Islamic Scholar Imran N Hosein

Malcolm X's Message Print E-mail
Videos - Islam and Politics
Friday, 25 Rabi'ul Awal 1436

 
RESPONDING TO THE UN Security Council Resolution on Syria (No. 2254) Print E-mail
Articles - Islam and Politics
Monday, 09 Rabi'ul Awal 1437

I consider this agreement among the members of the UN Security Council to be positive, even brilliant, and to offer a golden opportunity for political dialogue to replace blood-shedding as the center of gravity for forging an acceptable future for Syria.

Those who choose to reject this opportunity for a peaceful resolution of the war in Syria will now be singled out and identified in the eyes of the world as the people of Fasad (i.e., the evil people of corruption and destruction).

The time has come for the Syrian Sunni 'Ulama to reach out to the Syrian Shia 'Ulama, as well as to the leaders of the Syrian Christian and other Syrian communities and groups, for political dialogue to reach an agreement among themselves on the basis of which they can enter into dialogue with the Syrian government.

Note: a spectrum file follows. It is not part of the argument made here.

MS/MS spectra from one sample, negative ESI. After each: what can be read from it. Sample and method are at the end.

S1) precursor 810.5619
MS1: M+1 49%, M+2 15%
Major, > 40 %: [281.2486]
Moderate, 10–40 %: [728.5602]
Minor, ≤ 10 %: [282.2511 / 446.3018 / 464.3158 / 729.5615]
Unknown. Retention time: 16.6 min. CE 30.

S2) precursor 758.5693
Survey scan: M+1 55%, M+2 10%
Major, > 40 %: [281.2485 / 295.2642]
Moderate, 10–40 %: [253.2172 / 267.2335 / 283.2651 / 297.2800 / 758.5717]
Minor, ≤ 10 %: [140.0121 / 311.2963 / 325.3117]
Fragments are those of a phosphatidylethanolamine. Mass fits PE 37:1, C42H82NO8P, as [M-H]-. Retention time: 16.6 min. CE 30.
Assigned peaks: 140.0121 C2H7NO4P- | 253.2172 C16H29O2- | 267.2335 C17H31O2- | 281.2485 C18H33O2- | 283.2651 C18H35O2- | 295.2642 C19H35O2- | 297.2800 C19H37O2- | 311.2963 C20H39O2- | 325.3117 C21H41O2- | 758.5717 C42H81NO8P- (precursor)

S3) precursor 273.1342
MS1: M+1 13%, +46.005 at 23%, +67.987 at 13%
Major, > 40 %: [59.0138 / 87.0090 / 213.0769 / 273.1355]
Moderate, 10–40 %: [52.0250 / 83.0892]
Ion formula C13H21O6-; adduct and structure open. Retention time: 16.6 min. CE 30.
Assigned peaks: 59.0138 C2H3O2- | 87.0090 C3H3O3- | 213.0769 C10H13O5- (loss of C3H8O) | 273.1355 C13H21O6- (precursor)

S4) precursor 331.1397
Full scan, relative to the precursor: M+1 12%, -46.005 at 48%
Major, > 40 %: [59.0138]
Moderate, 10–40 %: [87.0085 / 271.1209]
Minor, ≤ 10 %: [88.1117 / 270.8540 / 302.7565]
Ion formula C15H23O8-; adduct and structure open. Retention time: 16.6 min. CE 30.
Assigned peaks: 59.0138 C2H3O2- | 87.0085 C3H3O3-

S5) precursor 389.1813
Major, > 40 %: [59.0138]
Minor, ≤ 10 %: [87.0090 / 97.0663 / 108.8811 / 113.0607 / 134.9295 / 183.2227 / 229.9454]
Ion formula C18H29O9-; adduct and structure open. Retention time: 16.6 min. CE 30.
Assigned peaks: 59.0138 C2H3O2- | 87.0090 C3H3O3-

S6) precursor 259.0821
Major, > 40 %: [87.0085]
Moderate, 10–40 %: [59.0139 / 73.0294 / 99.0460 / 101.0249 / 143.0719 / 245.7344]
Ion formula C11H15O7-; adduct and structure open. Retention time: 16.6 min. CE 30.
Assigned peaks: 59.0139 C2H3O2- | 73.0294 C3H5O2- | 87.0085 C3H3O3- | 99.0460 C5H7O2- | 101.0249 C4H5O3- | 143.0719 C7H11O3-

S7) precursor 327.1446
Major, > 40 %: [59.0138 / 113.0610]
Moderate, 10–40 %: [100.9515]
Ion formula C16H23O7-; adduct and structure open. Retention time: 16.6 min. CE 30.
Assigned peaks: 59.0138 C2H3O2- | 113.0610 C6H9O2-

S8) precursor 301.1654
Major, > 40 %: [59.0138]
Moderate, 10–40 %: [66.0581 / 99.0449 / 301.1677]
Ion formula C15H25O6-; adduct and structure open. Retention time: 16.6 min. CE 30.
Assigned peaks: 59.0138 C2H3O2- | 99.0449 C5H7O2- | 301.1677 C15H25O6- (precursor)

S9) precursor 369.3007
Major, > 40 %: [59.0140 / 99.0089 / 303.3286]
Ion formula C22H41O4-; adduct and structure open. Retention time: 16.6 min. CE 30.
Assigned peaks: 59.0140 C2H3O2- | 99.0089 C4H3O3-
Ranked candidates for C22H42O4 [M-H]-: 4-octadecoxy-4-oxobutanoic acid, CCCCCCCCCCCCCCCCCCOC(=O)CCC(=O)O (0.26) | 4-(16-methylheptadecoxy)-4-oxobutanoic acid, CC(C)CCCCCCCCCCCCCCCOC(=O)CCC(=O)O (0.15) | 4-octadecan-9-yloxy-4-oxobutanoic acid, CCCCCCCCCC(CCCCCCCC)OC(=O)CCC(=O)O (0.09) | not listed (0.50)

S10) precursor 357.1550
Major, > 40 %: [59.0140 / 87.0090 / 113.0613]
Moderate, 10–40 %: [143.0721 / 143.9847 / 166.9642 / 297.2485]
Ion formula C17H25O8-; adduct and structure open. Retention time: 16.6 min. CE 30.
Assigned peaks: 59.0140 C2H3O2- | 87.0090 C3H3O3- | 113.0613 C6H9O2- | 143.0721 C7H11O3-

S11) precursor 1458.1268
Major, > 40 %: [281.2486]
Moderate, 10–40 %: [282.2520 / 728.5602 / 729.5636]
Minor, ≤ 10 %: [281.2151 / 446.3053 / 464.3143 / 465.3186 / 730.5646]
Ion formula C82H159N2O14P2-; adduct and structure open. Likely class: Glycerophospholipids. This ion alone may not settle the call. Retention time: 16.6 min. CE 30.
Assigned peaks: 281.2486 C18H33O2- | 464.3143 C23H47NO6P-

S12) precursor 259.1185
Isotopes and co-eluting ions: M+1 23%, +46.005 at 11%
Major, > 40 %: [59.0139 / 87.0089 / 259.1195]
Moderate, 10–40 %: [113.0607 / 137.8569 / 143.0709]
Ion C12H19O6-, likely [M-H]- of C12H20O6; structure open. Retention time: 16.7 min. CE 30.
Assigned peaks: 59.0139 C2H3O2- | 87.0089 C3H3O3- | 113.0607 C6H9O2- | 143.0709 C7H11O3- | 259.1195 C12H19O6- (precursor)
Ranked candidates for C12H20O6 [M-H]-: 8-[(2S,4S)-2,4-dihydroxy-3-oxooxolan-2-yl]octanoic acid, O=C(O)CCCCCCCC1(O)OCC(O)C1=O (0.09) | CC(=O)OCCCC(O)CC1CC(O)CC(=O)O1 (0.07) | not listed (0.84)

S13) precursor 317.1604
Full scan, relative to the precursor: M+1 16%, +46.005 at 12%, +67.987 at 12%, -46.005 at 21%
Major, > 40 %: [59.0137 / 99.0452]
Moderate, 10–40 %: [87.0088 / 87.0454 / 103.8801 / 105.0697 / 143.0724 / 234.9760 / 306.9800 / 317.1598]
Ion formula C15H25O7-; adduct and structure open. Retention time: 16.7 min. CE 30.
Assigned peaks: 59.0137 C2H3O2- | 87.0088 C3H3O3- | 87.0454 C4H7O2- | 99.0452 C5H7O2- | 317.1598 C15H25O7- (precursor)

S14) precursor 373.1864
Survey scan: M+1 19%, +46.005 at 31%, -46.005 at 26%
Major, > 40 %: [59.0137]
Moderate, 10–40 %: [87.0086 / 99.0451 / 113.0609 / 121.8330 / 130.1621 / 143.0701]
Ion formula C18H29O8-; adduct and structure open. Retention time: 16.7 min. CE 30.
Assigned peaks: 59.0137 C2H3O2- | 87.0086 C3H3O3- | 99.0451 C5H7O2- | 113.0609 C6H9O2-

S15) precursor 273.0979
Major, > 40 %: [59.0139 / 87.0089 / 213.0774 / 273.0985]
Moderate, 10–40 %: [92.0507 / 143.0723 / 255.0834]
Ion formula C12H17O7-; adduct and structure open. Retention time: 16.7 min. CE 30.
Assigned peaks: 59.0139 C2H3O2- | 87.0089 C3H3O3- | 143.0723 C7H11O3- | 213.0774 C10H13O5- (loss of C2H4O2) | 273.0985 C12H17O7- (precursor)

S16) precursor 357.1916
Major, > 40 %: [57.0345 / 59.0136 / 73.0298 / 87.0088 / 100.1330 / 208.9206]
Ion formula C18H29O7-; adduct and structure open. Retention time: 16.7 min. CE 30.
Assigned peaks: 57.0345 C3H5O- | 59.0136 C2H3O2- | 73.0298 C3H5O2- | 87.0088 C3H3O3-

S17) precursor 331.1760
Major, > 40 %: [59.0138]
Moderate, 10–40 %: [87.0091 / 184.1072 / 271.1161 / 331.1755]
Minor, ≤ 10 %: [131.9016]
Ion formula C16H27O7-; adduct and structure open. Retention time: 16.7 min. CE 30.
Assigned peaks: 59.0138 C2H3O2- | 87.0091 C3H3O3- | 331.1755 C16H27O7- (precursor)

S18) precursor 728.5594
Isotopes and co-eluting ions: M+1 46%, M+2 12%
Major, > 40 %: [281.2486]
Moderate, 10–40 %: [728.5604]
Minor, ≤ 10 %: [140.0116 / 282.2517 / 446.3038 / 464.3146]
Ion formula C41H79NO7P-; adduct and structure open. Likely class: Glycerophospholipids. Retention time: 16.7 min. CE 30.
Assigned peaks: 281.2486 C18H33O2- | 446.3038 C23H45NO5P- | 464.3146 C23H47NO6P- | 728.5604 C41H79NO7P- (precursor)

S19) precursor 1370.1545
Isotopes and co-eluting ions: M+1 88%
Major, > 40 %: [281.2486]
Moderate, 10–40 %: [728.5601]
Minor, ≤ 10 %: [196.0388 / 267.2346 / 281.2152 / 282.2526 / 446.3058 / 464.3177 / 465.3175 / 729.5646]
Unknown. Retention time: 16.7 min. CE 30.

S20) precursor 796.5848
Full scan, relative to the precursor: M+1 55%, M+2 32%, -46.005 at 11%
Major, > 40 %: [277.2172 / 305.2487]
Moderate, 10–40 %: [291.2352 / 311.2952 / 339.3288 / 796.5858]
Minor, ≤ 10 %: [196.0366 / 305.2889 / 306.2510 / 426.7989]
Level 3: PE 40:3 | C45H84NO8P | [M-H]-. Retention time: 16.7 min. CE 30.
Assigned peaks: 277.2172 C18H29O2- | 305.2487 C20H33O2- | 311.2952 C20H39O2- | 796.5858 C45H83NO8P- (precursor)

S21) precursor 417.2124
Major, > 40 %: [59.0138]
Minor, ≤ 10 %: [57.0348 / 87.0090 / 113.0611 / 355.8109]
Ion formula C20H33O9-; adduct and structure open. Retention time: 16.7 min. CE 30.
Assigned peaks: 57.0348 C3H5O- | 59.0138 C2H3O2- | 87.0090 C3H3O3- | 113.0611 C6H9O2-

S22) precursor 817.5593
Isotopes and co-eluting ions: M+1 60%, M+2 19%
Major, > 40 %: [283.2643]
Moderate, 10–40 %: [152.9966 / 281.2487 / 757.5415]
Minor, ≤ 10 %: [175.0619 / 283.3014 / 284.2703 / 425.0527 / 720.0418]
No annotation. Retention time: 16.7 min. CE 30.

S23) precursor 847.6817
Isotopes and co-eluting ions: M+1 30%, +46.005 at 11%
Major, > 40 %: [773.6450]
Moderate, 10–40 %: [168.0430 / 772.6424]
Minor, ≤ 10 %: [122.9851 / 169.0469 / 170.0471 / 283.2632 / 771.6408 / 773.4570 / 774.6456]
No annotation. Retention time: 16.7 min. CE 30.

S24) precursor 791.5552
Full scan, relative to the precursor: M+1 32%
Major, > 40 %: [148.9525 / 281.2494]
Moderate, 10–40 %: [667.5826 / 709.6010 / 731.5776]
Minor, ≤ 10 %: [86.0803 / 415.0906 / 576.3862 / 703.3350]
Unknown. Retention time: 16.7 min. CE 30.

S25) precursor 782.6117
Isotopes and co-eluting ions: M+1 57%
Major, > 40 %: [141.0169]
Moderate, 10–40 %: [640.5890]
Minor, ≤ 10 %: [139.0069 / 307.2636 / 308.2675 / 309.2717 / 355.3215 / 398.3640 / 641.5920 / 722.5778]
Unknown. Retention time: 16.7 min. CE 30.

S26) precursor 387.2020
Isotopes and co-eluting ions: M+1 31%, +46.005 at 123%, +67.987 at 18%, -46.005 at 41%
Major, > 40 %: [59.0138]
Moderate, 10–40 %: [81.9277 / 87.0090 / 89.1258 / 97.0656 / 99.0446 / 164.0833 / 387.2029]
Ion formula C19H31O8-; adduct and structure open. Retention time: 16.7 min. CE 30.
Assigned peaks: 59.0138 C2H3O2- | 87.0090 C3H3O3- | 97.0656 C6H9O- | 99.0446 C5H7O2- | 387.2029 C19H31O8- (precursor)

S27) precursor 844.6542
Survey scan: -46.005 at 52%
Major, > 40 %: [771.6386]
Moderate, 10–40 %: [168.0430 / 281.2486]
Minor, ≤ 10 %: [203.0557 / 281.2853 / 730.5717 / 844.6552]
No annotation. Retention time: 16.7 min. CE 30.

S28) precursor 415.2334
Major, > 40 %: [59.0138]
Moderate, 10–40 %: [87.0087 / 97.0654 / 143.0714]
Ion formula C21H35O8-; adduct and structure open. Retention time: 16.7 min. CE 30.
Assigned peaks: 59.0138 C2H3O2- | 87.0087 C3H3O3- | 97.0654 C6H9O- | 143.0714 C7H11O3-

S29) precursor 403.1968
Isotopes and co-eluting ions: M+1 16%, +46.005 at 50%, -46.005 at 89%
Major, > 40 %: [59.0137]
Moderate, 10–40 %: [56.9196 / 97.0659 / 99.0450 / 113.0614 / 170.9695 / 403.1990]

It is the Syrian people, and not the dangerously misguided Turkish President, who should determine Syria's future.

On what must they negotiate and decide?

1. They need to forge a united Syrian front with which to confront those who persist with fighting and with bloodshed in Syria.

2. They must adopt a firm common Syrian position of continued resistance to Israeli oppression.

3. They need to forge a political agreement for a plural model of a State in Syria that will accommodate the vital interests of both Sunni and Shia Islam, both Orthodox and Western Christianity, as well as that of other communities and groups in Syria. Syrian Sunni and Shia Islamic scholars and leaders, both in and out of Syria at this time, should take the initiative to reach out to Syrian Orthodox Christians to build a common bond between themselves, preparatory to engaging others in political dialogue.